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Oppositionalism: The Greatest Threat To The People’s Welfare

4:35 am in Uncategorized by Jim Moss

locking horns

locking horns by useless no more

Yesterday, I went to the kindergarten graduation ceremony at the local public elementary school. One of the teachers, who happens to be a member of my church and a card-carrying Republican, spoke briefly of a new after-school program that she has helped initiate. It is designed for children who are in danger of not having the basic skills necessary to begin first grade – a type of program that is quite common around the nation, but that had been sorely lacking in this rural Virginia county.

I was choking back tears as this teacher called about two dozen children to the stage – most of them from desperately poor African American families – and presented them with hugs and certificates. Knowing that she also invests a considerable amount of her personal time making home visits and tutoring these students, it dawned on me what a significant difference she makes in the lives of young children who have an incredible number of obstacles thrown between themselves and academic success.

This remarkably dedicated kindergarten teacher reminds us of how incomplete and misleading the typical left vs. right dichotomy can be. It would be easy to consider her Republican voting record and her conservative views on issues such as abortion, gay rights, and gun control, and to conclude she has little in common with progressives such as myself. From this, it would be easy to assume that, like some Republicans, she takes a “blame the poor” attitude toward poverty issues and has little compassion for those who are suffering in this economic crisis. Because of such stereotyping, it would be easy to ignore the fact that she is dedicating her life to helping poor children in a woefully underfunded public school system.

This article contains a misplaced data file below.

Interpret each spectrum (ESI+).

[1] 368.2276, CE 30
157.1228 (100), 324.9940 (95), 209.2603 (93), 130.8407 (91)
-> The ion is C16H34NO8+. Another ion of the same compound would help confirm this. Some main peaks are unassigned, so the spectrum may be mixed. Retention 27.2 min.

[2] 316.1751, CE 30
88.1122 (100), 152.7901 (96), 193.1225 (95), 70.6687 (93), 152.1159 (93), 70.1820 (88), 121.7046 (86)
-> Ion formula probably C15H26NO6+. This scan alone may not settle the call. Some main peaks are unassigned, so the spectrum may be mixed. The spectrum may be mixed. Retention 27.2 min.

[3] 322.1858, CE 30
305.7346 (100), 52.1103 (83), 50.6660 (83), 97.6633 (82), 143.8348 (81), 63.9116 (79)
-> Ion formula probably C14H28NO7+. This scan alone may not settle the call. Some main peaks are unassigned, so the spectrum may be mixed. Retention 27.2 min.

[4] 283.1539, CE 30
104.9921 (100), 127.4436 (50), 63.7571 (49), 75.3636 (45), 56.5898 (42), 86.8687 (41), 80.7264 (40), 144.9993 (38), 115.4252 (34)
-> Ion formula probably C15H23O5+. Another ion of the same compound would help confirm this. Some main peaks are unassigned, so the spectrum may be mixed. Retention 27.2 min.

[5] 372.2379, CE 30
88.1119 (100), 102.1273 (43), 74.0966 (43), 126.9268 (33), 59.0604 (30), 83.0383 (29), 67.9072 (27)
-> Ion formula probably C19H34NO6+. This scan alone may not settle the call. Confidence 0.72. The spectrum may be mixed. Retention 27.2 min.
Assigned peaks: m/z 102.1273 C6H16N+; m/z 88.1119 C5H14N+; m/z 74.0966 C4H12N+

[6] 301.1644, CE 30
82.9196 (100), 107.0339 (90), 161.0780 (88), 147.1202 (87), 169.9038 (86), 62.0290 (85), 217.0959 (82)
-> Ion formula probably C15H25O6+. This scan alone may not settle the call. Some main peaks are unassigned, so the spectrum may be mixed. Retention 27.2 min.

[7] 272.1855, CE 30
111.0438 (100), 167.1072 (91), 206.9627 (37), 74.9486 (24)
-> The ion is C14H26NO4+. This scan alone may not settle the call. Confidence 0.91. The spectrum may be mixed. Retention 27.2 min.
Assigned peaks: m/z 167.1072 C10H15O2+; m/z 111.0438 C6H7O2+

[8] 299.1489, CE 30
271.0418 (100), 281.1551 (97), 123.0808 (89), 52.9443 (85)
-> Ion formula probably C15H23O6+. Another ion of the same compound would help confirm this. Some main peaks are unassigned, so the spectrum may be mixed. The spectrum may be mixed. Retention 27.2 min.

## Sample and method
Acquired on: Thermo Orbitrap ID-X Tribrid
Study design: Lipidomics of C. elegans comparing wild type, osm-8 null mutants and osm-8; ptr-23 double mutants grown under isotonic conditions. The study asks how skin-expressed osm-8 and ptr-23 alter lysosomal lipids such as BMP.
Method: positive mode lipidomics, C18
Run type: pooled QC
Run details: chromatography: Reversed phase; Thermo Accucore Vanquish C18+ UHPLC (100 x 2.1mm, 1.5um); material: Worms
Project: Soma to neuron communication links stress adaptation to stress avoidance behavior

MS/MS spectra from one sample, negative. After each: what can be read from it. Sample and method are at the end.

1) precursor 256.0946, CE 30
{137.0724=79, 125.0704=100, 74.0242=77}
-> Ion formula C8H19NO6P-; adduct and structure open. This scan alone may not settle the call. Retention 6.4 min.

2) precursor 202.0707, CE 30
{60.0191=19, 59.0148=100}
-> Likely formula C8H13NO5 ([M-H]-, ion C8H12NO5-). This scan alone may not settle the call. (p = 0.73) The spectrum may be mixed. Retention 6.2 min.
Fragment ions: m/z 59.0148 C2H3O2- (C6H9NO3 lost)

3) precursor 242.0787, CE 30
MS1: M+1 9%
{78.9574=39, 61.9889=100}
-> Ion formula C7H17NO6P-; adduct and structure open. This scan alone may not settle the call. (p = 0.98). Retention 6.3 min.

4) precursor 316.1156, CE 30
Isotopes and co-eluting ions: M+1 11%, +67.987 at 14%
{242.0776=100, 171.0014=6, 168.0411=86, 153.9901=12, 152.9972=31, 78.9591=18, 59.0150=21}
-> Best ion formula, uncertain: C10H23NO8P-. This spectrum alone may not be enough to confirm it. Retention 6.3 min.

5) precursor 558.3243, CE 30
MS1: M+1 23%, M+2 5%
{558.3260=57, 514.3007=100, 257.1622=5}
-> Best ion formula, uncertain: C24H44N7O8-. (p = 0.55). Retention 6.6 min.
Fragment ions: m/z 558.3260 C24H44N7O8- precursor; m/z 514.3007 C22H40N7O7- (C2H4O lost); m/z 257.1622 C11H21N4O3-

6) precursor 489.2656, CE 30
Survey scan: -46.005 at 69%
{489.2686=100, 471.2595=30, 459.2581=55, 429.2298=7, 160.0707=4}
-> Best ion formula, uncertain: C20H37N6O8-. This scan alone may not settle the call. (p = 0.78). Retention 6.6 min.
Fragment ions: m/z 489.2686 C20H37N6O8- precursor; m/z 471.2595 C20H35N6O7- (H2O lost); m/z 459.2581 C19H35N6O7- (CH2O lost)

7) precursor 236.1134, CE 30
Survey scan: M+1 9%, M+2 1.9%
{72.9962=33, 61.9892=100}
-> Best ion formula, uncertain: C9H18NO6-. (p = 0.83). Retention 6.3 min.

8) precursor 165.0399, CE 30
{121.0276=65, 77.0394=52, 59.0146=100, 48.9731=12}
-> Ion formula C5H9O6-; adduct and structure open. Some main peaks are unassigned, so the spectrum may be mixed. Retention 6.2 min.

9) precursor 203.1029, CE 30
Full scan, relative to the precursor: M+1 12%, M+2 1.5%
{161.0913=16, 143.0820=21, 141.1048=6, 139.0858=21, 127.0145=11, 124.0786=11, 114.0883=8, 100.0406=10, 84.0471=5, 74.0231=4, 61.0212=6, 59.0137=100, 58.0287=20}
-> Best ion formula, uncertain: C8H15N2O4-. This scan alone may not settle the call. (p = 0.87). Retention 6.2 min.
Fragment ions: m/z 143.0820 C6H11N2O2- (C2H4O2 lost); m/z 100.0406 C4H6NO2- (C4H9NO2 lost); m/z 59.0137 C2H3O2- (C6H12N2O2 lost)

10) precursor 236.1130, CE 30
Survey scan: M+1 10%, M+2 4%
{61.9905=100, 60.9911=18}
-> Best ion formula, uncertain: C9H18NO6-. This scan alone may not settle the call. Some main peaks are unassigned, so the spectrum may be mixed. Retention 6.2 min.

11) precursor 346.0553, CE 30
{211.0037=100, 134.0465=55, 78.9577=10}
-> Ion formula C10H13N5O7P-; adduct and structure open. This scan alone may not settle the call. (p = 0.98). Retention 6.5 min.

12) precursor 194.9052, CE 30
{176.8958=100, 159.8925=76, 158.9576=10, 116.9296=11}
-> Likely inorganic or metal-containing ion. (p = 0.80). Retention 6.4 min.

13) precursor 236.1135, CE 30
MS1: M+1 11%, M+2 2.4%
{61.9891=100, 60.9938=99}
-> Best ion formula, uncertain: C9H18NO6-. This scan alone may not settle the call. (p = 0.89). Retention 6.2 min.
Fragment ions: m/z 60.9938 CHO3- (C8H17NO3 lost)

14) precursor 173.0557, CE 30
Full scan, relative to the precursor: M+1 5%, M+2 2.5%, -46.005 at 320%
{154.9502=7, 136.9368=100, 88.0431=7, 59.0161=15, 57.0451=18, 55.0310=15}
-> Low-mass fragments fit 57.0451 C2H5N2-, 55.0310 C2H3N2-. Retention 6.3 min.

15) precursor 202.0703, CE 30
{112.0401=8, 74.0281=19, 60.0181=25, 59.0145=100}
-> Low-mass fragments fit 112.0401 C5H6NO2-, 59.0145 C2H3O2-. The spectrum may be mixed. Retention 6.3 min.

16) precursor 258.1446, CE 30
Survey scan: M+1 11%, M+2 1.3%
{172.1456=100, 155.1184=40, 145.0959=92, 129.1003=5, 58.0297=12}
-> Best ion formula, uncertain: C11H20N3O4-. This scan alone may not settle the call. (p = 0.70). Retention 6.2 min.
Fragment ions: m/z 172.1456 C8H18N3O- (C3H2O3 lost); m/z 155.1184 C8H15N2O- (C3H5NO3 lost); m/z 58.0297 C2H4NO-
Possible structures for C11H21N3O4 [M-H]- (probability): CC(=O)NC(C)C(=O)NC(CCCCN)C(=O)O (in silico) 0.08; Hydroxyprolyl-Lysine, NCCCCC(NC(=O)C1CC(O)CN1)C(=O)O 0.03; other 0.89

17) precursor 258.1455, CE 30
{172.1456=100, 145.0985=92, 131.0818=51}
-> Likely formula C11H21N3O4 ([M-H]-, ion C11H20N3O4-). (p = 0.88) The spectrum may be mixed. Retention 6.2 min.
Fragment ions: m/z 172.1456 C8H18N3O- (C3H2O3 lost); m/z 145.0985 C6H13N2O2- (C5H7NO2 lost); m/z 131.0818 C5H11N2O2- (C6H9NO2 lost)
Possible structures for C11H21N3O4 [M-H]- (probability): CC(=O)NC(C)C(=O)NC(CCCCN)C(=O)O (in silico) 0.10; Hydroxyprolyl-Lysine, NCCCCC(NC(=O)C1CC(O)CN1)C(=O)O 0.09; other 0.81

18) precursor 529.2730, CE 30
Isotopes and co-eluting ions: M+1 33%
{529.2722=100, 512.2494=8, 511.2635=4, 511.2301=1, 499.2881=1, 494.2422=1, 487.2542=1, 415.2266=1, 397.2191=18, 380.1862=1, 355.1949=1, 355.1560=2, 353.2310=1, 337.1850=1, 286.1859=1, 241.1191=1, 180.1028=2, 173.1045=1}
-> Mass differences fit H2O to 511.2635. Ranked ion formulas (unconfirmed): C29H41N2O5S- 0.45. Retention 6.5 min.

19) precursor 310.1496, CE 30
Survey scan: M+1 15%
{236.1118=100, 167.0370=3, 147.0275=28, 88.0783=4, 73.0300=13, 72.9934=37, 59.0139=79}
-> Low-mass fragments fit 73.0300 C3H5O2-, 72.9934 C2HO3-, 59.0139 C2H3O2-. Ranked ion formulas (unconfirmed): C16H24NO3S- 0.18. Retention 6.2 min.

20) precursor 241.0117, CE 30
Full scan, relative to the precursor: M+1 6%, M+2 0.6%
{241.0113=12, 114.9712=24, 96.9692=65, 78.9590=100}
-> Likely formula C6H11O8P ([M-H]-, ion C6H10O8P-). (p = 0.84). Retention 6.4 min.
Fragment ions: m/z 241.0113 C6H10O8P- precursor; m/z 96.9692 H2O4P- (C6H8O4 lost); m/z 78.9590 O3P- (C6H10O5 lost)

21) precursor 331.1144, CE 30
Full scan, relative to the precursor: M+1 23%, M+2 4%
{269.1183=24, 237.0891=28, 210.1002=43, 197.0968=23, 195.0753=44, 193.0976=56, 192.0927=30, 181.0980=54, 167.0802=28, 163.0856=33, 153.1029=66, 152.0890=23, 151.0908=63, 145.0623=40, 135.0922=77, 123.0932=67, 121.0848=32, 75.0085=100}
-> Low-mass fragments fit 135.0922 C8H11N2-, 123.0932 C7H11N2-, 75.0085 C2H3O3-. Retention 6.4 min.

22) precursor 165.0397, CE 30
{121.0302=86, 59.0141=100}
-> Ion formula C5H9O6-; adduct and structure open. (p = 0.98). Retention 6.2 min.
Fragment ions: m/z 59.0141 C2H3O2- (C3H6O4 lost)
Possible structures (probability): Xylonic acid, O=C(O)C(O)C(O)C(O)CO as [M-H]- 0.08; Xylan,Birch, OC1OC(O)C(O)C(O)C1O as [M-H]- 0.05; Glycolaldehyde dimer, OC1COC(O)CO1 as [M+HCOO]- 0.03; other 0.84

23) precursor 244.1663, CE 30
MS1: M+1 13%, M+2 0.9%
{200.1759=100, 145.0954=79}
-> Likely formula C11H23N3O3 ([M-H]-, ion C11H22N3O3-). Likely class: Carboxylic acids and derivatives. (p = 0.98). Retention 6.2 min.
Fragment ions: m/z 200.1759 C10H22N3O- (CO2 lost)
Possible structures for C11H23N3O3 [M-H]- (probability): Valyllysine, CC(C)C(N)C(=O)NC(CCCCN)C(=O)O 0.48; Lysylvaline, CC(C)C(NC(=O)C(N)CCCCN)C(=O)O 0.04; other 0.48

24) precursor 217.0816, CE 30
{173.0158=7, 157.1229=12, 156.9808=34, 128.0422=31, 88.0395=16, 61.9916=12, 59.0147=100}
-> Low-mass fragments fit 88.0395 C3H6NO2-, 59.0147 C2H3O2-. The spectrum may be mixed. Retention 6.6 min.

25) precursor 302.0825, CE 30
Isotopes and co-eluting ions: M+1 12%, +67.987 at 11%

Those of us who get pigeonholed into easy categories of left/right and Democrat/Republican often fail to see the common bonds we share with our so-called political enemies. We cannot allow differences on a handful of “hot-button” issues to be exploited by those with political agendas and ambitions. If people of good will and legitimate concern for the common welfare continue to beat up one another based on these outdated categories, more sinister forces that have no concern for the people or no particular stake in partisan politics will further consolidate their power.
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Putting Away Childish Things (And Divisive Rhetoric)

7:16 am in Uncategorized by Jim Moss

Like many Americans, the tragic shootings in Tucson, Arizona last January gave me pause – pause enough that I lost my taste for blogging for more than four months. But my distaste had less to do with the speculation over the alleged motives of the shooter and more to do with my own reaction to the news.

On that Saturday afternoon, I was sitting at the kitchen table working on a sermon, and my wife entered the room to tell me that a U.S Representative had been shot at a political rally. My exact words were this: “Well, I guess it was bound to happen sooner or later. I blame Rush Limbaugh and Glenn Beck.” And then I turned back to my laptop and resumed my work.

About twenty minutes later, I decided to take a break from the sermon, and I logged onto Facebook. I had actually forgotten about the news from Arizona that should have been downright shocking, but I was soon reminded by the animated chatter scrolling by on my news feed. Almost immediately, I engaged in a heated debate with a conservative friend about whether the shooting could be blamed on the heated rhetoric that had been boiling over from the right since the health care debate started.